In its two years of existence, Peruvian site Convoca has produced investigative reports based on the law of transparency and access to information that were internationally awarded and even motivated a legislative change in Peru. Now, Convoca will use its expertise to help train the next generations of investigative journalists who will monitor those in power in the country.
Bolivian journalist Yadira Peláez took matters into her own hands after she apparently felt an investigation into her complaint of sexual harassment was going nowhere.
On Sept. 16 in São Paulo, the Rede de Jornalistas da Periferia (Network of Journalists of the Periphery) will hold Virada Comunicação 2017, an event to discuss and propose new approaches to journalism from the point of view of communicators and residents of the regions most disconnected from the centers of Brazil’s great cities.
Concentrated in the São Paulo – Rio de Janeiro – Brasilia axis, a majority of the Brazilian media ultimately informs the entire population of the country about what happens in these places. But how are people who live in small and medium-sized cities informed about what is happening in their regions?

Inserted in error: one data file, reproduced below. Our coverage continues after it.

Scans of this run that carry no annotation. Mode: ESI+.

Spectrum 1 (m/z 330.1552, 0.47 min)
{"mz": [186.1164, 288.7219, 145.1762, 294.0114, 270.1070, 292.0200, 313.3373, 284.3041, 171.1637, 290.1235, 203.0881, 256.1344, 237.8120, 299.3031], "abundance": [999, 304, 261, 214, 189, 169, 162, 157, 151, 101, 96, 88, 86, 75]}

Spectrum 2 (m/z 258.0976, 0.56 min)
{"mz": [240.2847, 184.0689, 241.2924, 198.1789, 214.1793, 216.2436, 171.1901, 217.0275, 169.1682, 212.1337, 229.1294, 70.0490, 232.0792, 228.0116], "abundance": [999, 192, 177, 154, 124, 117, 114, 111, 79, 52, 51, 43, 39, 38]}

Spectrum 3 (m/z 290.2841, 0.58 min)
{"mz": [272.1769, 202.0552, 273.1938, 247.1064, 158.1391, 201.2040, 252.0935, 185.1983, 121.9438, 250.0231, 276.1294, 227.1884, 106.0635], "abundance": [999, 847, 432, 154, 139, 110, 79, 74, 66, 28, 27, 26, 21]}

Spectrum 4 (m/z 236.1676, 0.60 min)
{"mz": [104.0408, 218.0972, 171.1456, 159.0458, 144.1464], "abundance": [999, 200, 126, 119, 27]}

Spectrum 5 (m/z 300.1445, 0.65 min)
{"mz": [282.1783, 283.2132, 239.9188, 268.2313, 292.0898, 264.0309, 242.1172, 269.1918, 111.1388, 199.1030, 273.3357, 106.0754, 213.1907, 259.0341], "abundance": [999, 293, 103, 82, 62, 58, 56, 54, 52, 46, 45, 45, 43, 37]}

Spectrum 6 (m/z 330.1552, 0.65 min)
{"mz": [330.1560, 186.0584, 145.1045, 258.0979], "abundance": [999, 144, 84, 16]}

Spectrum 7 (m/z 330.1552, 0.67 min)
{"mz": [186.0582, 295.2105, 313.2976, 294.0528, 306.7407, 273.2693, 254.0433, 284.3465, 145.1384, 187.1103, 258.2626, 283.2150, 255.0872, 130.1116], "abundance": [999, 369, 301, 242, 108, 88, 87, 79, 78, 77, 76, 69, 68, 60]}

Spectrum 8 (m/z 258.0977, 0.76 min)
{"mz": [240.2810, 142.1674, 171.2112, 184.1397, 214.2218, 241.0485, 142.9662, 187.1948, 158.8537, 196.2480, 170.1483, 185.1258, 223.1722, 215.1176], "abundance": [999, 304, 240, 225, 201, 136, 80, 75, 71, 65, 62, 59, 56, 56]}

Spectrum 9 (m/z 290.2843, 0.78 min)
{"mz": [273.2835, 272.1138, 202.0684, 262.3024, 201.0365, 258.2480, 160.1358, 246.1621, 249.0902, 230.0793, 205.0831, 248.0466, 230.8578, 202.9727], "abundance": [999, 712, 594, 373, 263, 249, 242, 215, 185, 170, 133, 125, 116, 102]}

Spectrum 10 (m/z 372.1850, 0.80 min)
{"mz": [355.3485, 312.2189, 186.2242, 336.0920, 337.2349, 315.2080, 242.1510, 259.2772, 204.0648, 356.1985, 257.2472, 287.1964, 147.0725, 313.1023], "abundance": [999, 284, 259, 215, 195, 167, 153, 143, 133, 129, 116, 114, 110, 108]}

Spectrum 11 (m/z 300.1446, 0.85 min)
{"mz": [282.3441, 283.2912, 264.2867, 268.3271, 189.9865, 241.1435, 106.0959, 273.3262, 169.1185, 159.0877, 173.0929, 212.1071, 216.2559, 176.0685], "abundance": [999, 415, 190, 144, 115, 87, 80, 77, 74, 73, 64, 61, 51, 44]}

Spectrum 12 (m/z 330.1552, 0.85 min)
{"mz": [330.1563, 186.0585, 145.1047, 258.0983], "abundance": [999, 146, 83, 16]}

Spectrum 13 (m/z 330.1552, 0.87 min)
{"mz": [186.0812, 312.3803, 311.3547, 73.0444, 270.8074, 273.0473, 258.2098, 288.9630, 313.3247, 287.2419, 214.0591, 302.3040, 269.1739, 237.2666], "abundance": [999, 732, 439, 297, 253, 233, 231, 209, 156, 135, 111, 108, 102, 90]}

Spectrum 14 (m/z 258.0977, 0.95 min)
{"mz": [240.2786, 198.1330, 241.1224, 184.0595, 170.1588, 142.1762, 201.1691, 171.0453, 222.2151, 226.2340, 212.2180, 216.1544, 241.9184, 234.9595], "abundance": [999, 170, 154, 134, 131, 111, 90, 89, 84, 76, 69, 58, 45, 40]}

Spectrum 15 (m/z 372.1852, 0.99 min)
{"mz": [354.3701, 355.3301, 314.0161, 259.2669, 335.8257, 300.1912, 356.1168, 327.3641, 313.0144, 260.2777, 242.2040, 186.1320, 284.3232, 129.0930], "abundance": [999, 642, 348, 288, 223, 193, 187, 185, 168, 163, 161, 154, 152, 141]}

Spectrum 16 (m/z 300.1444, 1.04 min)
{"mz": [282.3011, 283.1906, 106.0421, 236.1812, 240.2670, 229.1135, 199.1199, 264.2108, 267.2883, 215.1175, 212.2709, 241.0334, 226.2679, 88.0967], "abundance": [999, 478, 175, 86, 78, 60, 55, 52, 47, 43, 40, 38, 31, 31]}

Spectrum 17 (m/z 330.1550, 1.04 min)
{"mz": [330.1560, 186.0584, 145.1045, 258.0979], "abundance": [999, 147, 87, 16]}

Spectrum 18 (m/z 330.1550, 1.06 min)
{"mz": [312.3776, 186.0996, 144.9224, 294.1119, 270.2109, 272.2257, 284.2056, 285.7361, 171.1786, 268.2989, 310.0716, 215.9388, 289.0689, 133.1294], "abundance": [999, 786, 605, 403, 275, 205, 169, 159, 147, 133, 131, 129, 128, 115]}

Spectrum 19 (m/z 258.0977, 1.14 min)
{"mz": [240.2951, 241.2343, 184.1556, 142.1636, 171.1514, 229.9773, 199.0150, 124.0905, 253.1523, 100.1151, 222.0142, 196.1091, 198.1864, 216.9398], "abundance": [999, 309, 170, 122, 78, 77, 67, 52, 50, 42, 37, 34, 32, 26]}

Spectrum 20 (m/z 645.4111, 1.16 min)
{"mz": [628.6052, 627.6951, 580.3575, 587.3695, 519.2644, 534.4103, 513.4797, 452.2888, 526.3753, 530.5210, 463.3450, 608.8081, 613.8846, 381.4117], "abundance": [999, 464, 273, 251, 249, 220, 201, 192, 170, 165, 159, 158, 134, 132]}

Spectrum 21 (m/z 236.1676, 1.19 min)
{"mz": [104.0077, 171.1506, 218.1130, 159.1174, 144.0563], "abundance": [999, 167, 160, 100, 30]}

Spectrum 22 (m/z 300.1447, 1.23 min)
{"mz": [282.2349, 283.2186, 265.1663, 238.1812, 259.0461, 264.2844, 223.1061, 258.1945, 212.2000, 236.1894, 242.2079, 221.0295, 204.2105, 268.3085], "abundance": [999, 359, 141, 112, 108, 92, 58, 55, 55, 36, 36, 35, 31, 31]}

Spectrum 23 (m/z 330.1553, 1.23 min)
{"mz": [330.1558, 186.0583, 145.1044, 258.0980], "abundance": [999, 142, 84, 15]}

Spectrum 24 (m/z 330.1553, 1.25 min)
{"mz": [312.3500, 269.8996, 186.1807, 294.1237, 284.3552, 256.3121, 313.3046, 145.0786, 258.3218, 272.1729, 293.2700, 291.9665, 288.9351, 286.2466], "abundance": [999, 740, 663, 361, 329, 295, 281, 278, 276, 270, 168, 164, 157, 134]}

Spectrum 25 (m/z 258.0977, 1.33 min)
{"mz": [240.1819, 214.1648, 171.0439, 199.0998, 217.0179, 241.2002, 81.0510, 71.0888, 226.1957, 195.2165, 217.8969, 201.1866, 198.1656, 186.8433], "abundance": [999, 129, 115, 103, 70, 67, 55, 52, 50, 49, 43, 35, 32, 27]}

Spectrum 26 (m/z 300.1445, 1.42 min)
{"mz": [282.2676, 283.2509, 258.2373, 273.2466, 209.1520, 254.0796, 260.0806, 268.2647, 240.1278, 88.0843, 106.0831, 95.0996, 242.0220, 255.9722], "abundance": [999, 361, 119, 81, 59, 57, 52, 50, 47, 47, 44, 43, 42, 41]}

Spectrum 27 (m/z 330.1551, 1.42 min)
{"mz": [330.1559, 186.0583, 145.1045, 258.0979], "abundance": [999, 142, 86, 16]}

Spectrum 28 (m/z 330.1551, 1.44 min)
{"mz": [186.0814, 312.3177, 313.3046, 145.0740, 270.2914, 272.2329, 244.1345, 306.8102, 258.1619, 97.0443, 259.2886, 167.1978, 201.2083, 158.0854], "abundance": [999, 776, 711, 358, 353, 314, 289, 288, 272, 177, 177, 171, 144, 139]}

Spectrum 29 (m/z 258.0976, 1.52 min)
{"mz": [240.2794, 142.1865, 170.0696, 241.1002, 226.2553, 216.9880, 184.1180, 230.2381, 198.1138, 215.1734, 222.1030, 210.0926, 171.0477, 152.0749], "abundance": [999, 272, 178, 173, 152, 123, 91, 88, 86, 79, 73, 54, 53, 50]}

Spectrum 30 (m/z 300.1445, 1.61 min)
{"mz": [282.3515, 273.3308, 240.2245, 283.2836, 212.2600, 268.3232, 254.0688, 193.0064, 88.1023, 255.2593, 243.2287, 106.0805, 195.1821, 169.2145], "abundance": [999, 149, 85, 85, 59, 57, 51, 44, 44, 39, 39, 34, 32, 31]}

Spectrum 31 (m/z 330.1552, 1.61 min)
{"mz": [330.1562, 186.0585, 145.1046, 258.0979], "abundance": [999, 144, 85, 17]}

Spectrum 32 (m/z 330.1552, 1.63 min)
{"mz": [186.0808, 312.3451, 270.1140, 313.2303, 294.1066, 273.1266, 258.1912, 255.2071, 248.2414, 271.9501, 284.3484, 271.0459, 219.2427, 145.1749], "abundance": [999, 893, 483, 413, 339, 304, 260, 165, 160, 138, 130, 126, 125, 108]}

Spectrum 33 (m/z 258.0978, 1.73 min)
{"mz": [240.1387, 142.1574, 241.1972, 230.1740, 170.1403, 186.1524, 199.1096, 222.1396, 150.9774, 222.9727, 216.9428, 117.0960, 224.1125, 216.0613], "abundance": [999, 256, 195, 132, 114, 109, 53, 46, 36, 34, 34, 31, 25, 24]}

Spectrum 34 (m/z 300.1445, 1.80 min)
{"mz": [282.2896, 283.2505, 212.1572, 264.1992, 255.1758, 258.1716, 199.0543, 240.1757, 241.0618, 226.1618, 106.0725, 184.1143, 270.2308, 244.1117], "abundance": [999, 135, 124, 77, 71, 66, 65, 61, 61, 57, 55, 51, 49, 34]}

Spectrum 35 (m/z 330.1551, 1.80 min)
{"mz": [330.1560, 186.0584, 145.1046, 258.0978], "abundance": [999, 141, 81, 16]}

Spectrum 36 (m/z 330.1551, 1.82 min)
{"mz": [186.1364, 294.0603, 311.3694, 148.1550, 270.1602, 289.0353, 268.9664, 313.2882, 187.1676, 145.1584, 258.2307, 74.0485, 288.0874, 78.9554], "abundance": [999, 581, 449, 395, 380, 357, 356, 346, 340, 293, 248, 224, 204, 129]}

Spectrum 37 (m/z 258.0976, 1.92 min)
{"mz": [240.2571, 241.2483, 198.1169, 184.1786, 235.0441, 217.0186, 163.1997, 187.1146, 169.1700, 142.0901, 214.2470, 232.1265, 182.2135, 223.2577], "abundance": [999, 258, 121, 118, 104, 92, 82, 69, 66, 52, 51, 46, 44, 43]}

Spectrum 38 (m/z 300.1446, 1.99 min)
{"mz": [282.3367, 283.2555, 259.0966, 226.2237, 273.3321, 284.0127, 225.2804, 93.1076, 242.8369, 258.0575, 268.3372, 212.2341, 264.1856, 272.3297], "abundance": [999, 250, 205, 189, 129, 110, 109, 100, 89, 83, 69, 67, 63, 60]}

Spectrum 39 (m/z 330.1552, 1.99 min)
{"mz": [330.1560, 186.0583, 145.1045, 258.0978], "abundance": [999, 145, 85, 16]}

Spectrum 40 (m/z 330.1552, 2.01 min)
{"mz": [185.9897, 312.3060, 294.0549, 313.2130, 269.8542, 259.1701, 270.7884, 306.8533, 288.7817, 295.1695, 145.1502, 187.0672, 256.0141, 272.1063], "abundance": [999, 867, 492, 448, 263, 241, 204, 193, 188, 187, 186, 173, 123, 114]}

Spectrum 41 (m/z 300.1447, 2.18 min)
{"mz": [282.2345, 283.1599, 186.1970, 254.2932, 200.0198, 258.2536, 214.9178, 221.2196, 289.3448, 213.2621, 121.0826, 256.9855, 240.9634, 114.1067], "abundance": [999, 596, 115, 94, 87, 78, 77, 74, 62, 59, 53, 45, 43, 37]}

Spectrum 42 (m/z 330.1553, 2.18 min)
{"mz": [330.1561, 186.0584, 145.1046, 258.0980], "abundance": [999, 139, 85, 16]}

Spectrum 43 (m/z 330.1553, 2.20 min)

A series of initiatives that have emerged in Brazil in recent years have sought to increase the presence of women and experts of color as journalistic sources. The intention is to bring more diversity into the public debate and to transform the representation of these social groups in media, which mostly choose white men to be specialists and voices of authority in their stories.
Honduran journalists Johnny Lagos and Lurbin Yadira Cerrato of El Libertador newspaper were shot on Aug. 24 in the capital of Tegucigalpa.
The Peruvian Judiciary decided in favor of Perla Berríos in a lawsuit over harassment suffered by the journalist while working at the network Latina, magazine Caretas reported on Aug. 17.